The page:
04/28/13 — Officials: Aycock future in hands of legislature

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Officials: Aycock future in hands of legislature

By Matthew Whittle
Published in News on April 28, 2013 1:50 AM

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Department of Cultural Resources Secretary Susan Kluttz, center, answer questions during a town hall meeting at the historic Gov. Charles B. Aycock Birthplace. The site is scheduled to be closed as part of budget cuts made by Gov. Pat McCrory.

FREMONT -- The irony of Thursday's meeting to discuss the potential darkening of the Charles B. Aycock Birthplace while hundreds of school children ran around the grounds, exploring the historic site's 19th century history wasn't lost on the dozens of people attending a town hall style meeting with Secretary of Cultural Resources Susan Kluttz.

During their comments and questions, many highlighted the importance of the site in terms, not only of tourism and economic development, but even more in terms of education, noting the classes outside learning what life was like more than 100 years ago.

"This site is important not only to economic development, but also to the education process," said county Commissioner Ray Mayo, whose District 1 includes the birthplace. "You can read about it in a book, you can have a teacher tell you about it, but when you go and experience it hands-on, it really drives it home."

However, state officials said that while they agree about the importance of the site, their hands are tied by the Gov. Pat McCrory's budget proposal.

Kevin Cherry, deputy secretary of Cultural Resources, explained that since 2008, the department has had its funding cut by 25 percent and has reduced its staff by 20 percent. Now, he said, with the governor coming back looking for more, they're out of places to trim.

"We've done as much as we can since 2008 with the cuts to not have a direct impact on the public. We can squeeze a penny and we're very proud of that," he said. "But one more cut, even a little one, means we have to stop doing something, even if just for a little while."

But, he said, if there is a silver lining, that is it -- that this closure is expected to be temporary. In fact, he explained, the site will not technically be shut down. It will be closed to the public, but will have one staff member on site to keep it operational -- currently there are three -- and will be re-opened for special events such as the current Farm Heritage Days going on this week and the Christmas programs.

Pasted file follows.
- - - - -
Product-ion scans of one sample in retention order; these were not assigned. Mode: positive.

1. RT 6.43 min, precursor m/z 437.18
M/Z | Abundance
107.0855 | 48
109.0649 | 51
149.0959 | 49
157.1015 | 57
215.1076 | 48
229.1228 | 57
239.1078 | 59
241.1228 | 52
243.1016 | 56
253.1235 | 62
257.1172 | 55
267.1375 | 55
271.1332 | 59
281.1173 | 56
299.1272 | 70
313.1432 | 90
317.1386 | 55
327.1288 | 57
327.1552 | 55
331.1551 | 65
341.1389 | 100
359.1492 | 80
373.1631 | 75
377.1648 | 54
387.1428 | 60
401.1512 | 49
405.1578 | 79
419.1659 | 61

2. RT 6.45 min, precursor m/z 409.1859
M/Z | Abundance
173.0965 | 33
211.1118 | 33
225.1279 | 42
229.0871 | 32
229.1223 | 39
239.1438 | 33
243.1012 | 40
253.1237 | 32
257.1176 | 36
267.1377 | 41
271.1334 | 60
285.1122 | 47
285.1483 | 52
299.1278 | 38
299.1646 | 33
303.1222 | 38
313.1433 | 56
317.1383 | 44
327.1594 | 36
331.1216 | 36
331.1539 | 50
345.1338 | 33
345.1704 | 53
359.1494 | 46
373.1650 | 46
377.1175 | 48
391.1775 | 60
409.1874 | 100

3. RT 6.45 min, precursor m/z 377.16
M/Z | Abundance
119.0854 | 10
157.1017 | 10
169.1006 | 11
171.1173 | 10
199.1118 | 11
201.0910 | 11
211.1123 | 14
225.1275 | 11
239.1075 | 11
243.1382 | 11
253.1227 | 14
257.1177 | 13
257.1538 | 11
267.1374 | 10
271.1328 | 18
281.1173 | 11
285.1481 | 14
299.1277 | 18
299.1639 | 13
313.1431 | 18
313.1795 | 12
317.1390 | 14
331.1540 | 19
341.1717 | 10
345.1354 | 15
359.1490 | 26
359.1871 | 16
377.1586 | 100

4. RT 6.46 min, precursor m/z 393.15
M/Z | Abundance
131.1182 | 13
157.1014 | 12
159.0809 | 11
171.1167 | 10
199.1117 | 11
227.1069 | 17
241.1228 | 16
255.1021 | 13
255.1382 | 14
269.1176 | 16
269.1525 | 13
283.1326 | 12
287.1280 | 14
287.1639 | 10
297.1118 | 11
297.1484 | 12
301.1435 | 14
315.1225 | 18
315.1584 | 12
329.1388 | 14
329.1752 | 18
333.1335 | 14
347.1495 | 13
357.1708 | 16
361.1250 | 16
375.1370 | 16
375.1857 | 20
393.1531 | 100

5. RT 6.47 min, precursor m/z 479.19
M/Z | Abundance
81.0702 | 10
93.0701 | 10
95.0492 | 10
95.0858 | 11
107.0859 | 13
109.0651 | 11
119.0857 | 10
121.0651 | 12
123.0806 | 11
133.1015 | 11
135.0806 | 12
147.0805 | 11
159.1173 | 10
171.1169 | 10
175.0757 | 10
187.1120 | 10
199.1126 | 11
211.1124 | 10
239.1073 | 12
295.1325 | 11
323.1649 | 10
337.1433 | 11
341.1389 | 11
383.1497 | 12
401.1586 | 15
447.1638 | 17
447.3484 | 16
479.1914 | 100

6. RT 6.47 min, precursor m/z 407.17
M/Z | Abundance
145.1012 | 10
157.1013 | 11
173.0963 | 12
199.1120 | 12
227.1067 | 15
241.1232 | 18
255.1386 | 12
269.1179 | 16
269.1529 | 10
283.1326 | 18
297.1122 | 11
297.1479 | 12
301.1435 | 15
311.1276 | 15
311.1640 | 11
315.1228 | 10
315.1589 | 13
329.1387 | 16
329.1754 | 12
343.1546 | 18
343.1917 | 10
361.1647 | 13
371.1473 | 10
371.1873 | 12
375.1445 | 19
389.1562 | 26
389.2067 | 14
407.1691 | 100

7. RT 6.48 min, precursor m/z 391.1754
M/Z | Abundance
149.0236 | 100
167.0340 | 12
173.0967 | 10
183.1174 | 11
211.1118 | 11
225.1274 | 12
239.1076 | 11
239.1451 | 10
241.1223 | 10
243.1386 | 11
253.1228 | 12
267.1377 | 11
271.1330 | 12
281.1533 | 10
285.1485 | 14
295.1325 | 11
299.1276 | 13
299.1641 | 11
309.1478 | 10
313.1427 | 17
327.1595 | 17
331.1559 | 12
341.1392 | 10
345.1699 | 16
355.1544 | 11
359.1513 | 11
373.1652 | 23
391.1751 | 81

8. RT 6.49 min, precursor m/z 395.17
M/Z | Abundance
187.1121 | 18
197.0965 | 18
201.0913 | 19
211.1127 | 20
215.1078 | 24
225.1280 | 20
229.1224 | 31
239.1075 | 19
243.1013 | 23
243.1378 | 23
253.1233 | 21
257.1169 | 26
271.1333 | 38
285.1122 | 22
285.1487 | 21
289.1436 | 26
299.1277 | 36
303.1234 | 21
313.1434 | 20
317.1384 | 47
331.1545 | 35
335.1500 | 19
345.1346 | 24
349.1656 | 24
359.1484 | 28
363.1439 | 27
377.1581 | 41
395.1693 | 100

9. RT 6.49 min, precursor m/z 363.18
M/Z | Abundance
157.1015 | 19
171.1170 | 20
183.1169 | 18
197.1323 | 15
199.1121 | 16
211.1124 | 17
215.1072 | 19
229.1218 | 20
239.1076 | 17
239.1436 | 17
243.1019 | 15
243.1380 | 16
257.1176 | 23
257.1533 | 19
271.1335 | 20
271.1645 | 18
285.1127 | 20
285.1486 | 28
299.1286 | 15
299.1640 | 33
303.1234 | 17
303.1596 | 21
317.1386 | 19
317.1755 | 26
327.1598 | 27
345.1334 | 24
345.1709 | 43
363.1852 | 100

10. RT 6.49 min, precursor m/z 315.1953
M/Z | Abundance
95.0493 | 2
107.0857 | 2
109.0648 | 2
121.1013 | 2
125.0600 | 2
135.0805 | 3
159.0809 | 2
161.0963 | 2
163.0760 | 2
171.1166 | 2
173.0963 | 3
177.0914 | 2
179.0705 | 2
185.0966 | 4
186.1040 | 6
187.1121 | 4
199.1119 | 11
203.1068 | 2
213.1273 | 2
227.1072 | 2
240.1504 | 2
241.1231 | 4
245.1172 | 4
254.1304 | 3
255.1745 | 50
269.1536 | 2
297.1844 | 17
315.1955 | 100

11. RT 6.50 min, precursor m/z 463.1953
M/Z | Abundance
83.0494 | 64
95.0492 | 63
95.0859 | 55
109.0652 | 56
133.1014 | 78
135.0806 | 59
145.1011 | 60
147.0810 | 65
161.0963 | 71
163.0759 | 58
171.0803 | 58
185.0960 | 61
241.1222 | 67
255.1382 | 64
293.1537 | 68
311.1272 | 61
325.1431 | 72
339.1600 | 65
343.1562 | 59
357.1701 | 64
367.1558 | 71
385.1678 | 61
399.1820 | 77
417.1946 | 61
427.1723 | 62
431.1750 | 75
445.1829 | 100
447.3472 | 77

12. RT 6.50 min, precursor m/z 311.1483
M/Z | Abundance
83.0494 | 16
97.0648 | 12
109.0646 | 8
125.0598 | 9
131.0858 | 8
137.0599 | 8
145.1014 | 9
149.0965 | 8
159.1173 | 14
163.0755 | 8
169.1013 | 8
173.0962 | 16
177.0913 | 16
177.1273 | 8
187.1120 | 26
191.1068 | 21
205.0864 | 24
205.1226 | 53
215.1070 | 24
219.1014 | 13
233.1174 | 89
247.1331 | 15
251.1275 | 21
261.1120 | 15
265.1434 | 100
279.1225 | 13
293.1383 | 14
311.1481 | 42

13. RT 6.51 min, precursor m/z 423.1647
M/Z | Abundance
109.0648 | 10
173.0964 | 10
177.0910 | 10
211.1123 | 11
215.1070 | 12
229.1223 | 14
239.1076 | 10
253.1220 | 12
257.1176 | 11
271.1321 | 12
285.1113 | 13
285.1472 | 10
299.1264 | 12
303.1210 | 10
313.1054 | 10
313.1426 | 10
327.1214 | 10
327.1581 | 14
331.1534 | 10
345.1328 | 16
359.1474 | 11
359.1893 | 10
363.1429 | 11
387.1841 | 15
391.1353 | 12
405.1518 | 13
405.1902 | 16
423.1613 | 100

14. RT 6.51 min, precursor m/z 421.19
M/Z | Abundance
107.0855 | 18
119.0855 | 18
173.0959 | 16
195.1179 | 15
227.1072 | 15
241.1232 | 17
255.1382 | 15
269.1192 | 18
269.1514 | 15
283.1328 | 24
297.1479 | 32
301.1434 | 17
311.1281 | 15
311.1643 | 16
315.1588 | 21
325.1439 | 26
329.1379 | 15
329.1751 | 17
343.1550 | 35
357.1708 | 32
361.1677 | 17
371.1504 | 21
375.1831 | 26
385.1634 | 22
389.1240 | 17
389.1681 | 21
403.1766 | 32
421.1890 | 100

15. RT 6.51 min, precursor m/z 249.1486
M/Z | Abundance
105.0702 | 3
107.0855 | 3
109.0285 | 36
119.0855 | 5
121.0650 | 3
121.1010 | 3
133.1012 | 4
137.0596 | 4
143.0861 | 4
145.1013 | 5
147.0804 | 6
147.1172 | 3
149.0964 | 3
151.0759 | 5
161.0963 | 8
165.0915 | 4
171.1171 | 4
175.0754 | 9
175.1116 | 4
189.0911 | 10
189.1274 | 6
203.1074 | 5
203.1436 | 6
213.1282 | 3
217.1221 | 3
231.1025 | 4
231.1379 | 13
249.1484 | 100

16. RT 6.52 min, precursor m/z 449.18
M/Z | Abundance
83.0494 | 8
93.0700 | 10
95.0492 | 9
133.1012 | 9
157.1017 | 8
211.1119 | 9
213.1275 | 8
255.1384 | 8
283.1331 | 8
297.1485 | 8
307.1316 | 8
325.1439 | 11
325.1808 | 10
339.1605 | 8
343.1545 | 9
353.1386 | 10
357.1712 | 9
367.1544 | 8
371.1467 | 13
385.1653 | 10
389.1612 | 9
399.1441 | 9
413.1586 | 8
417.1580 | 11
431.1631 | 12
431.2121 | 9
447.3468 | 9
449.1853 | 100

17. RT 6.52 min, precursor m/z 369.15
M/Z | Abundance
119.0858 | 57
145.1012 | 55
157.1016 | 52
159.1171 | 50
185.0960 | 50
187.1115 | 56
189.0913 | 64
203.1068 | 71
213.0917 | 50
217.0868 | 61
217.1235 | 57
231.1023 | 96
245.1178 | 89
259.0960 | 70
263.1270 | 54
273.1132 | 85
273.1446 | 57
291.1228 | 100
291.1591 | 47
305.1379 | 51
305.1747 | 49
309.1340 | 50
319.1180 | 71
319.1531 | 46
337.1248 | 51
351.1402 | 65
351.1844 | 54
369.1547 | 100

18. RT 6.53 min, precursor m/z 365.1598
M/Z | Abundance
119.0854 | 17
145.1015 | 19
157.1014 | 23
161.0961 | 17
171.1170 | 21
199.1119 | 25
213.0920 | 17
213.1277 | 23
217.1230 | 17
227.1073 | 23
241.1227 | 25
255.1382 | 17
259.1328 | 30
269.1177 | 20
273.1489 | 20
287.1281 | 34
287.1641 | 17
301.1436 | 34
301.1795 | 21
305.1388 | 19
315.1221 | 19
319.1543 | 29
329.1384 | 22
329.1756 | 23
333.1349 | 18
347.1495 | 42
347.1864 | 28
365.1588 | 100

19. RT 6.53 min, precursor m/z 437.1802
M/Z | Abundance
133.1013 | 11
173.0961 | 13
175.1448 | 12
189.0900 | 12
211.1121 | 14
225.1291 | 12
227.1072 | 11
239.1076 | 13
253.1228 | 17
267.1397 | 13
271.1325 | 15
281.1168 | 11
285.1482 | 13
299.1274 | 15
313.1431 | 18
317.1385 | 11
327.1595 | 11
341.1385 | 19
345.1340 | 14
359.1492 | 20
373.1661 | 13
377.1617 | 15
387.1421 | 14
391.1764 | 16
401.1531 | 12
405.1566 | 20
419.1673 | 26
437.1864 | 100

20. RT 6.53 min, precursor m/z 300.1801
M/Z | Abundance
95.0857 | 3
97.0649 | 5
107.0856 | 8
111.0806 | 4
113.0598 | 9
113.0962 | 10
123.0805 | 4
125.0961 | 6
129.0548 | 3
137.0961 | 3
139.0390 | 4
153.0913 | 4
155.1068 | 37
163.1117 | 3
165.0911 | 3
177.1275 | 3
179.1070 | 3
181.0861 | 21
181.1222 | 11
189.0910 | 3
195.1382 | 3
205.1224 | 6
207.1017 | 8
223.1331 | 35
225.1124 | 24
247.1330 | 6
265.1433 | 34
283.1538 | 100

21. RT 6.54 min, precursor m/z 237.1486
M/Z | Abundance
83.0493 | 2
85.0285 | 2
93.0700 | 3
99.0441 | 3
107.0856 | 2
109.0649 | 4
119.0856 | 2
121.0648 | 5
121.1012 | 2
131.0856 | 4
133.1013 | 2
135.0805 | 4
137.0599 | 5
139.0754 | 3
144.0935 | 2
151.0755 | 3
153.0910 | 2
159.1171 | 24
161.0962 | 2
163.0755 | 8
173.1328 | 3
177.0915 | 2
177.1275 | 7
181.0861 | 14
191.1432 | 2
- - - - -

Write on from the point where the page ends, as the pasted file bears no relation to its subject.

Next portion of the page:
"This proposal in the governor's budget is temporary until we have the funds to open this back up to the public," Ms. Kluttz said. "This site is not being closed permanently.

"We are very optimistic that this is going to be the worse and that things are going to get better. We do forward to, in the future, as soon as possible, this site being reopened."

It is, she acknowledged, not an ideal situation, but is the best they can do under the circumstances. Director of State Historic Sites Kevin Hardison explained that when the call came down to make cuts he only was able to scrape together $100,000 before it started affecting jobs and places.

In addition to the Aycock Birthplace, three more sites -- the birthplace of President James K. Polk, the birthplace of Gov. Zebulon Vance and the House in the Horseshoe -- are slated for dormancy and a fourth, the Mountain Gateway Museum, could be closed.

All total, the moves are expected to save nearly $500,000, with approximately $96,000 of that coming out the Aycock Birthplace's estimated $150,000 budget.

And it's not just state historic sites, Cherry noted. Also seeing cuts are the state Arts Council, the state's libraries, the N.C. Symphony, the N.C. Museum of Art and others.

"Everybody has to sacrifice," he said. "When you're given a number to meet and there's nowhere left to cut, all decisions are hard."

But, Ms. Kluttz reminded the crowd, "This isn't done until the final budget passes out of the General Assembly."

So, said former Cultural Resources secretary Betty Ray McCain, now it's up to those who care about the Aycock Birthplace to put pressure on their legislators.

"I think every one of us needs to go to our legislator and tell them we do not want this to happen," she said. "It is time to whine."

Wayne Aycock, county commissioner at-large, echoed that sentiment.

"This place is dear to me," he said. "The ball's in our court now. We've got representatives. They will listen."

At some point, though, Cherry noted, there will have to be a change in how state cultural sites are funded, and he said that is something they are working on.

"We can't continue to rely so much on state appropriations," he said.

The goal, he explained, is to use the time while the sites are darkened to explore ways to increase private donations, increase cooperation with local governments and develop enhanced programs that can be offered for a small fee.

"It's the three-legged stool approach -- public funds, fundraising and receipts," he said.

After the meeting, Fremont Mayor Darron Flowers said he was encouraged by what he heard, but still concerned about the site's future.

"When you go into dormancy, the next step, if it's tight, is to close it," he said. "We are always encouraged when we have the opportunity to express to leaders in Raleigh the value of this program, and we hope they can find this small sum of money to keep it open.

"When you're talking about the state budget in the billions, what is $96,000 when you talk about the value to the children?"